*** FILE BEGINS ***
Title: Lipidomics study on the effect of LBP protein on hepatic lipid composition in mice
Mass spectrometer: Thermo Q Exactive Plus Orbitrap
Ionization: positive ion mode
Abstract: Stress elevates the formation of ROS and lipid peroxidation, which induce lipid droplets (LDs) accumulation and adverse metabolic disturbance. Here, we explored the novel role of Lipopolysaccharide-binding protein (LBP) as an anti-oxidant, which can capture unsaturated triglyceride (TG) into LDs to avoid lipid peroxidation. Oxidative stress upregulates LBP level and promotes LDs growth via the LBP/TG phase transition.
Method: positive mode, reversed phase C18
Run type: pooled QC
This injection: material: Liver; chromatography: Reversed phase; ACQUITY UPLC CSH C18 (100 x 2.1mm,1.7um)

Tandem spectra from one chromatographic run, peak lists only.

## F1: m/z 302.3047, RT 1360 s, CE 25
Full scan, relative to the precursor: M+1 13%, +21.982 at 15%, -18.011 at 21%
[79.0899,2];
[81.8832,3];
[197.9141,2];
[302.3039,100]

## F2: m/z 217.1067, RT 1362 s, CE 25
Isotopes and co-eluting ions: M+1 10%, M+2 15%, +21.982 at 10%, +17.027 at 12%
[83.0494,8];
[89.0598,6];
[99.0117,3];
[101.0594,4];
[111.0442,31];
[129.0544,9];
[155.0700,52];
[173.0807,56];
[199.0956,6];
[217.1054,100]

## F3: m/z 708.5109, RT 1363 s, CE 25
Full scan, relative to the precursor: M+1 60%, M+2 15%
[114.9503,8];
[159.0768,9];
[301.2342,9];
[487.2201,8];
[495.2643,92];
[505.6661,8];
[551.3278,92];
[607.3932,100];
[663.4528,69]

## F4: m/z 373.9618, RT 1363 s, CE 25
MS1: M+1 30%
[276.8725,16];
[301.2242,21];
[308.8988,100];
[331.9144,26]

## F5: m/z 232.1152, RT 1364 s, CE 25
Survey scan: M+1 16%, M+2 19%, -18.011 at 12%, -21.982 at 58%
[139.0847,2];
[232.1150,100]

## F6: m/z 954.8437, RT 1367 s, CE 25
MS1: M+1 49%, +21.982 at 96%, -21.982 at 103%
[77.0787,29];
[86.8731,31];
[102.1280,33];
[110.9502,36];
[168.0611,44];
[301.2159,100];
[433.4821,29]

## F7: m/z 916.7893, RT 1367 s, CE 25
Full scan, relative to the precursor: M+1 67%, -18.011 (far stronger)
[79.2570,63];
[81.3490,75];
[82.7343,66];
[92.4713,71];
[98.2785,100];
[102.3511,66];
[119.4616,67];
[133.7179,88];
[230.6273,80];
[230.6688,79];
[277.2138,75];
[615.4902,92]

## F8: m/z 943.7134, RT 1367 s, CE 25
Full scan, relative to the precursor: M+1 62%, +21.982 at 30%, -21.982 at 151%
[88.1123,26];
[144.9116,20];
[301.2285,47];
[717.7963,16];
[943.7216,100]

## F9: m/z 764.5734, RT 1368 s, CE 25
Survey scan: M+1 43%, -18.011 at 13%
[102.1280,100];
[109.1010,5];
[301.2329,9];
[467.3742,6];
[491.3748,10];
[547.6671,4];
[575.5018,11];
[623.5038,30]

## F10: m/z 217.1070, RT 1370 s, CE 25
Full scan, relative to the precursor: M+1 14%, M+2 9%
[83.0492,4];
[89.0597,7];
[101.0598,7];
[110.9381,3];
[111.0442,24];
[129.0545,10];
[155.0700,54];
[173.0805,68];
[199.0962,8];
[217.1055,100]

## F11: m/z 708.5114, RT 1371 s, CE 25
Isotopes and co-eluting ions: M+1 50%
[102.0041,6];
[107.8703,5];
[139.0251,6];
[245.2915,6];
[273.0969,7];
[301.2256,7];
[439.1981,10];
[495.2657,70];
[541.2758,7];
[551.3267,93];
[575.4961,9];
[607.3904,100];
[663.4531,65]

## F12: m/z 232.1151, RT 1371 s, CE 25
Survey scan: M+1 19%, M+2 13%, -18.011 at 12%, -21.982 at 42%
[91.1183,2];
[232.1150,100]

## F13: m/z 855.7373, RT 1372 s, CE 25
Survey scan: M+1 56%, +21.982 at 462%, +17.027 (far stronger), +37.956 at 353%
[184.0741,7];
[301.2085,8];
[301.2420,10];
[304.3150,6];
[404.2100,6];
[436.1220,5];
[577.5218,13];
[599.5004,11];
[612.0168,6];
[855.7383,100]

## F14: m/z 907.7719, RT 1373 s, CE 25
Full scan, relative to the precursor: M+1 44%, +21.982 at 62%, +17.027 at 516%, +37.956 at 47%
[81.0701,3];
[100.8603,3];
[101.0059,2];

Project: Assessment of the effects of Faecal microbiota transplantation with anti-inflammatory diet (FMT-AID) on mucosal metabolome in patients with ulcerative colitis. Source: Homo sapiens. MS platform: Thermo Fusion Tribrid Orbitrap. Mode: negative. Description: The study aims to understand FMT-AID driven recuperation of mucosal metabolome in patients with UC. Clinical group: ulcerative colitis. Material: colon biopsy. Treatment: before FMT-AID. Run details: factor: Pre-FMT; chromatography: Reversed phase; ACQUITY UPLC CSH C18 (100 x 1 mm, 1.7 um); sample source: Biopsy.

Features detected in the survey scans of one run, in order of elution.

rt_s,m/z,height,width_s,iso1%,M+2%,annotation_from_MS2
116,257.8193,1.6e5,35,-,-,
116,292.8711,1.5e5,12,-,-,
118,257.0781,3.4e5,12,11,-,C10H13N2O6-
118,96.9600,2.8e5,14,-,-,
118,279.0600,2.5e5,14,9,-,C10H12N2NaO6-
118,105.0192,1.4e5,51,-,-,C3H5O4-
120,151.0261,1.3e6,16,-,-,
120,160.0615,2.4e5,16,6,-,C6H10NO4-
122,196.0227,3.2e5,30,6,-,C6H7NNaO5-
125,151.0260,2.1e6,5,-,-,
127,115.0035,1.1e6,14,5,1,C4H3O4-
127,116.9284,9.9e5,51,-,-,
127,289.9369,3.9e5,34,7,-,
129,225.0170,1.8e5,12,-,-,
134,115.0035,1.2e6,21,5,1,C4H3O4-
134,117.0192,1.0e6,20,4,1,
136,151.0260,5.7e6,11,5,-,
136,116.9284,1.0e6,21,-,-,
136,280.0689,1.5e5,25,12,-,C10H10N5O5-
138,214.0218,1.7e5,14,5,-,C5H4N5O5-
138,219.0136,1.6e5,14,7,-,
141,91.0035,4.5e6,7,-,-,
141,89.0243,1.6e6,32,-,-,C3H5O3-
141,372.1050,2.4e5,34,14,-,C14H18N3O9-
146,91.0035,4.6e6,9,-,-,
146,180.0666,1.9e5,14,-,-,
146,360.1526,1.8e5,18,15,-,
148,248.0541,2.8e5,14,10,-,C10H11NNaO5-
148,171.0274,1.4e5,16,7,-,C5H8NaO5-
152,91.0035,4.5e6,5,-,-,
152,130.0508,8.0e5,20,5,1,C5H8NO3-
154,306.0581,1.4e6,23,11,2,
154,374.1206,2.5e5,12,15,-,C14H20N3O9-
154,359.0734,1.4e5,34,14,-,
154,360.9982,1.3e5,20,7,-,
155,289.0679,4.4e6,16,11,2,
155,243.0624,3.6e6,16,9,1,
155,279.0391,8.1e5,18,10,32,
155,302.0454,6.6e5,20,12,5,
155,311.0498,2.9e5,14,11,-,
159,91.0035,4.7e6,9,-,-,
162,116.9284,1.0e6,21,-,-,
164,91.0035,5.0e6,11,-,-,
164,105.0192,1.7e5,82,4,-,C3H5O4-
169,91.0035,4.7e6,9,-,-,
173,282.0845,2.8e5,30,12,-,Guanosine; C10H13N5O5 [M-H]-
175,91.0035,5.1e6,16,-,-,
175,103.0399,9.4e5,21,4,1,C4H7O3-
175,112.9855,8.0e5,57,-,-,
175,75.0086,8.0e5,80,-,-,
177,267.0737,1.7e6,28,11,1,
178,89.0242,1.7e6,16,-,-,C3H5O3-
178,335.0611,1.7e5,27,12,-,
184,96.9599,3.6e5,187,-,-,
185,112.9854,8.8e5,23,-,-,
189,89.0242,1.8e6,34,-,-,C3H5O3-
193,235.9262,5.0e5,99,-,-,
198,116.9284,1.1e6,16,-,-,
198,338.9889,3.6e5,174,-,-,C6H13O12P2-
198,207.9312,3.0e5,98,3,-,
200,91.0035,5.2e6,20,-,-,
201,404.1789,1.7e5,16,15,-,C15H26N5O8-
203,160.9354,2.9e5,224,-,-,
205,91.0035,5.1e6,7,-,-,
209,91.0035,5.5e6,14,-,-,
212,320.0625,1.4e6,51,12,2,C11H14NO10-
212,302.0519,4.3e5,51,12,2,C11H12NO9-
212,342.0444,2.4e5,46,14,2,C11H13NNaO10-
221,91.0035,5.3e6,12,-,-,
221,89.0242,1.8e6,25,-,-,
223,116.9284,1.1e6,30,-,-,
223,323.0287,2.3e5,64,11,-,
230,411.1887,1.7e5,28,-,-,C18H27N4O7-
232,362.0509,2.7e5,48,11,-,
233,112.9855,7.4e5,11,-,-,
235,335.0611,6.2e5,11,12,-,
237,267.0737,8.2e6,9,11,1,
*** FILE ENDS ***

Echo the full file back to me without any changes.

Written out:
Title: Lipidomics study on the effect of LBP protein on hepatic lipid composition in mice
Mass spectrometer: Thermo Q Exactive Plus Orbitrap
Ionization: positive ion mode
Abstract: Stress elevates the formation of ROS and lipid peroxidation, which induce lipid droplets (LDs) accumulation and adverse metabolic disturbance. Here, we explored the novel role of Lipopolysaccharide-binding protein (LBP) as an anti-oxidant, which can capture unsaturated triglyceride (TG) into LDs to avoid lipid peroxidation. Oxidative stress upregulates LBP level and promotes LDs growth via the LBP/TG phase transition.
Method: positive mode, reversed phase C18
Run type: pooled QC
This injection: material: Liver; chromatography: Reversed phase; ACQUITY UPLC CSH C18 (100 x 2.1mm,1.7um)

Tandem spectra from one chromatographic run, peak lists only.

## F1: m/z 302.3047, RT 1360 s, CE 25
Full scan, relative to the precursor: M+1 13%, +21.982 at 15%, -18.011 at 21%
[79.0899,2];
[81.8832,3];
[197.9141,2];
[302.3039,100]

## F2: m/z 217.1067, RT 1362 s, CE 25
Isotopes and co-eluting ions: M+1 10%, M+2 15%, +21.982 at 10%, +17.027 at 12%
[83.0494,8];
[89.0598,6];
[99.0117,3];
[101.0594,4];
[111.0442,31];
[129.0544,9];
[155.0700,52];
[173.0807,56];
[199.0956,6];
[217.1054,100]

## F3: m/z 708.5109, RT 1363 s, CE 25
Full scan, relative to the precursor: M+1 60%, M+2 15%
[114.9503,8];
[159.0768,9];
[301.2342,9];
[487.2201,8];
[495.2643,92];
[505.6661,8];
[551.3278,92];
[607.3932,100];
[663.4528,69]

## F4: m/z 373.9618, RT 1363 s, CE 25
MS1: M+1 30%
[276.8725,16];
[301.2242,21];
[308.8988,100];
[331.9144,26]

## F5: m/z 232.1152, RT 1364 s, CE 25
Survey scan: M+1 16%, M+2 19%, -18.011 at 12%, -21.982 at 58%
[139.0847,2];
[232.1150,100]

## F6: m/z 954.8437, RT 1367 s, CE 25
MS1: M+1 49%, +21.982 at 96%, -21.982 at 103%
[77.0787,29];
[86.8731,31];
[102.1280,33];
[110.9502,36];
[168.0611,44];
[301.2159,100];
[433.4821,29]

## F7: m/z 916.7893, RT 1367 s, CE 25
Full scan, relative to the precursor: M+1 67%, -18.011 (far stronger)
[79.2570,63];
[81.3490,75];
[82.7343,66];
[92.4713,71];
[98.2785,100];
[102.3511,66];
[119.4616,67];
[133.7179,88];
[230.6273,80];
[230.6688,79];
[277.2138,75];
[615.4902,92]

## F8: m/z 943.7134, RT 1367 s, CE 25
Full scan, relative to the precursor: M+1 62%, +21.982 at 30%, -21.982 at 151%
[88.1123,26];
[144.9116,20];
[301.2285,47];
[717.7963,16];
[943.7216,100]

## F9: m/z 764.5734, RT 1368 s, CE 25
Survey scan: M+1 43%, -18.011 at 13%
[102.1280,100];
[109.1010,5];
[301.2329,9];
[467.3742,6];
[491.3748,10];
[547.6671,4];
[575.5018,11];
[623.5038,30]

## F10: m/z 217.1070, RT 1370 s, CE 25
Full scan, relative to the precursor: M+1 14%, M+2 9%
[83.0492,4];
[89.0597,7];
[101.0598,7];
[110.9381,3];
[111.0442,24];
[129.0545,10];
[155.0700,54];
[173.0805,68];
[199.0962,8];
[217.1055,100]

## F11: m/z 708.5114, RT 1371 s, CE 25
Isotopes and co-eluting ions: M+1 50%
[102.0041,6];
[107.8703,5];
[139.0251,6];
[245.2915,6];
[273.0969,7];
[301.2256,7];
[439.1981,10];
[495.2657,70];
[541.2758,7];
[551.3267,93];
[575.4961,9];
[607.3904,100];
[663.4531,65]

## F12: m/z 232.1151, RT 1371 s, CE 25
Survey scan: M+1 19%, M+2 13%, -18.011 at 12%, -21.982 at 42%
[91.1183,2];
[232.1150,100]

## F13: m/z 855.7373, RT 1372 s, CE 25
Survey scan: M+1 56%, +21.982 at 462%, +17.027 (far stronger), +37.956 at 353%
[184.0741,7];
[301.2085,8];
[301.2420,10];
[304.3150,6];
[404.2100,6];
[436.1220,5];
[577.5218,13];
[599.5004,11];
[612.0168,6];
[855.7383,100]

## F14: m/z 907.7719, RT 1373 s, CE 25
Full scan, relative to the precursor: M+1 44%, +21.982 at 62%, +17.027 at 516%, +37.956 at 47%
[81.0701,3];
[100.8603,3];
[101.0059,2];

Project: Assessment of the effects of Faecal microbiota transplantation with anti-inflammatory diet (FMT-AID) on mucosal metabolome in patients with ulcerative colitis. Source: Homo sapiens. MS platform: Thermo Fusion Tribrid Orbitrap. Mode: negative. Description: The study aims to understand FMT-AID driven recuperation of mucosal metabolome in patients with UC. Clinical group: ulcerative colitis. Material: colon biopsy. Treatment: before FMT-AID. Run details: factor: Pre-FMT; chromatography: Reversed phase; ACQUITY UPLC CSH C18 (100 x 1 mm, 1.7 um); sample source: Biopsy.

Features detected in the survey scans of one run, in order of elution.

rt_s,m/z,height,width_s,iso1%,M+2%,annotation_from_MS2
116,257.8193,1.6e5,35,-,-,
116,292.8711,1.5e5,12,-,-,
118,257.0781,3.4e5,12,11,-,C10H13N2O6-
118,96.9600,2.8e5,14,-,-,
118,279.0600,2.5e5,14,9,-,C10H12N2NaO6-
118,105.0192,1.4e5,51,-,-,C3H5O4-
120,151.0261,1.3e6,16,-,-,
120,160.0615,2.4e5,16,6,-,C6H10NO4-
122,196.0227,3.2e5,30,6,-,C6H7NNaO5-
125,151.0260,2.1e6,5,-,-,
127,115.0035,1.1e6,14,5,1,C4H3O4-
127,116.9284,9.9e5,51,-,-,
127,289.9369,3.9e5,34,7,-,
129,225.0170,1.8e5,12,-,-,
134,115.0035,1.2e6,21,5,1,C4H3O4-
134,117.0192,1.0e6,20,4,1,
136,151.0260,5.7e6,11,5,-,
136,116.9284,1.0e6,21,-,-,
136,280.0689,1.5e5,25,12,-,C10H10N5O5-
138,214.0218,1.7e5,14,5,-,C5H4N5O5-
138,219.0136,1.6e5,14,7,-,
141,91.0035,4.5e6,7,-,-,
141,89.0243,1.6e6,32,-,-,C3H5O3-
141,372.1050,2.4e5,34,14,-,C14H18N3O9-
146,91.0035,4.6e6,9,-,-,
146,180.0666,1.9e5,14,-,-,
146,360.1526,1.8e5,18,15,-,
148,248.0541,2.8e5,14,10,-,C10H11NNaO5-
148,171.0274,1.4e5,16,7,-,C5H8NaO5-
152,91.0035,4.5e6,5,-,-,
152,130.0508,8.0e5,20,5,1,C5H8NO3-
154,306.0581,1.4e6,23,11,2,
154,374.1206,2.5e5,12,15,-,C14H20N3O9-
154,359.0734,1.4e5,34,14,-,
154,360.9982,1.3e5,20,7,-,
155,289.0679,4.4e6,16,11,2,
155,243.0624,3.6e6,16,9,1,
155,279.0391,8.1e5,18,10,32,
155,302.0454,6.6e5,20,12,5,
155,311.0498,2.9e5,14,11,-,
159,91.0035,4.7e6,9,-,-,
162,116.9284,1.0e6,21,-,-,
164,91.0035,5.0e6,11,-,-,
164,105.0192,1.7e5,82,4,-,C3H5O4-
169,91.0035,4.7e6,9,-,-,
173,282.0845,2.8e5,30,12,-,Guanosine; C10H13N5O5 [M-H]-
175,91.0035,5.1e6,16,-,-,
175,103.0399,9.4e5,21,4,1,C4H7O3-
175,112.9855,8.0e5,57,-,-,
175,75.0086,8.0e5,80,-,-,
177,267.0737,1.7e6,28,11,1,
178,89.0242,1.7e6,16,-,-,C3H5O3-
178,335.0611,1.7e5,27,12,-,
184,96.9599,3.6e5,187,-,-,
185,112.9854,8.8e5,23,-,-,
189,89.0242,1.8e6,34,-,-,C3H5O3-
193,235.9262,5.0e5,99,-,-,
198,116.9284,1.1e6,16,-,-,
198,338.9889,3.6e5,174,-,-,C6H13O12P2-
198,207.9312,3.0e5,98,3,-,
200,91.0035,5.2e6,20,-,-,
201,404.1789,1.7e5,16,15,-,C15H26N5O8-
203,160.9354,2.9e5,224,-,-,
205,91.0035,5.1e6,7,-,-,
209,91.0035,5.5e6,14,-,-,
212,320.0625,1.4e6,51,12,2,C11H14NO10-
212,302.0519,4.3e5,51,12,2,C11H12NO9-
212,342.0444,2.4e5,46,14,2,C11H13NNaO10-
221,91.0035,5.3e6,12,-,-,
221,89.0242,1.8e6,25,-,-,
223,116.9284,1.1e6,30,-,-,
223,323.0287,2.3e5,64,11,-,
230,411.1887,1.7e5,28,-,-,C18H27N4O7-
232,362.0509,2.7e5,48,11,-,
233,112.9855,7.4e5,11,-,-,
235,335.0611,6.2e5,11,12,-,
237,267.0737,8.2e6,9,11,1,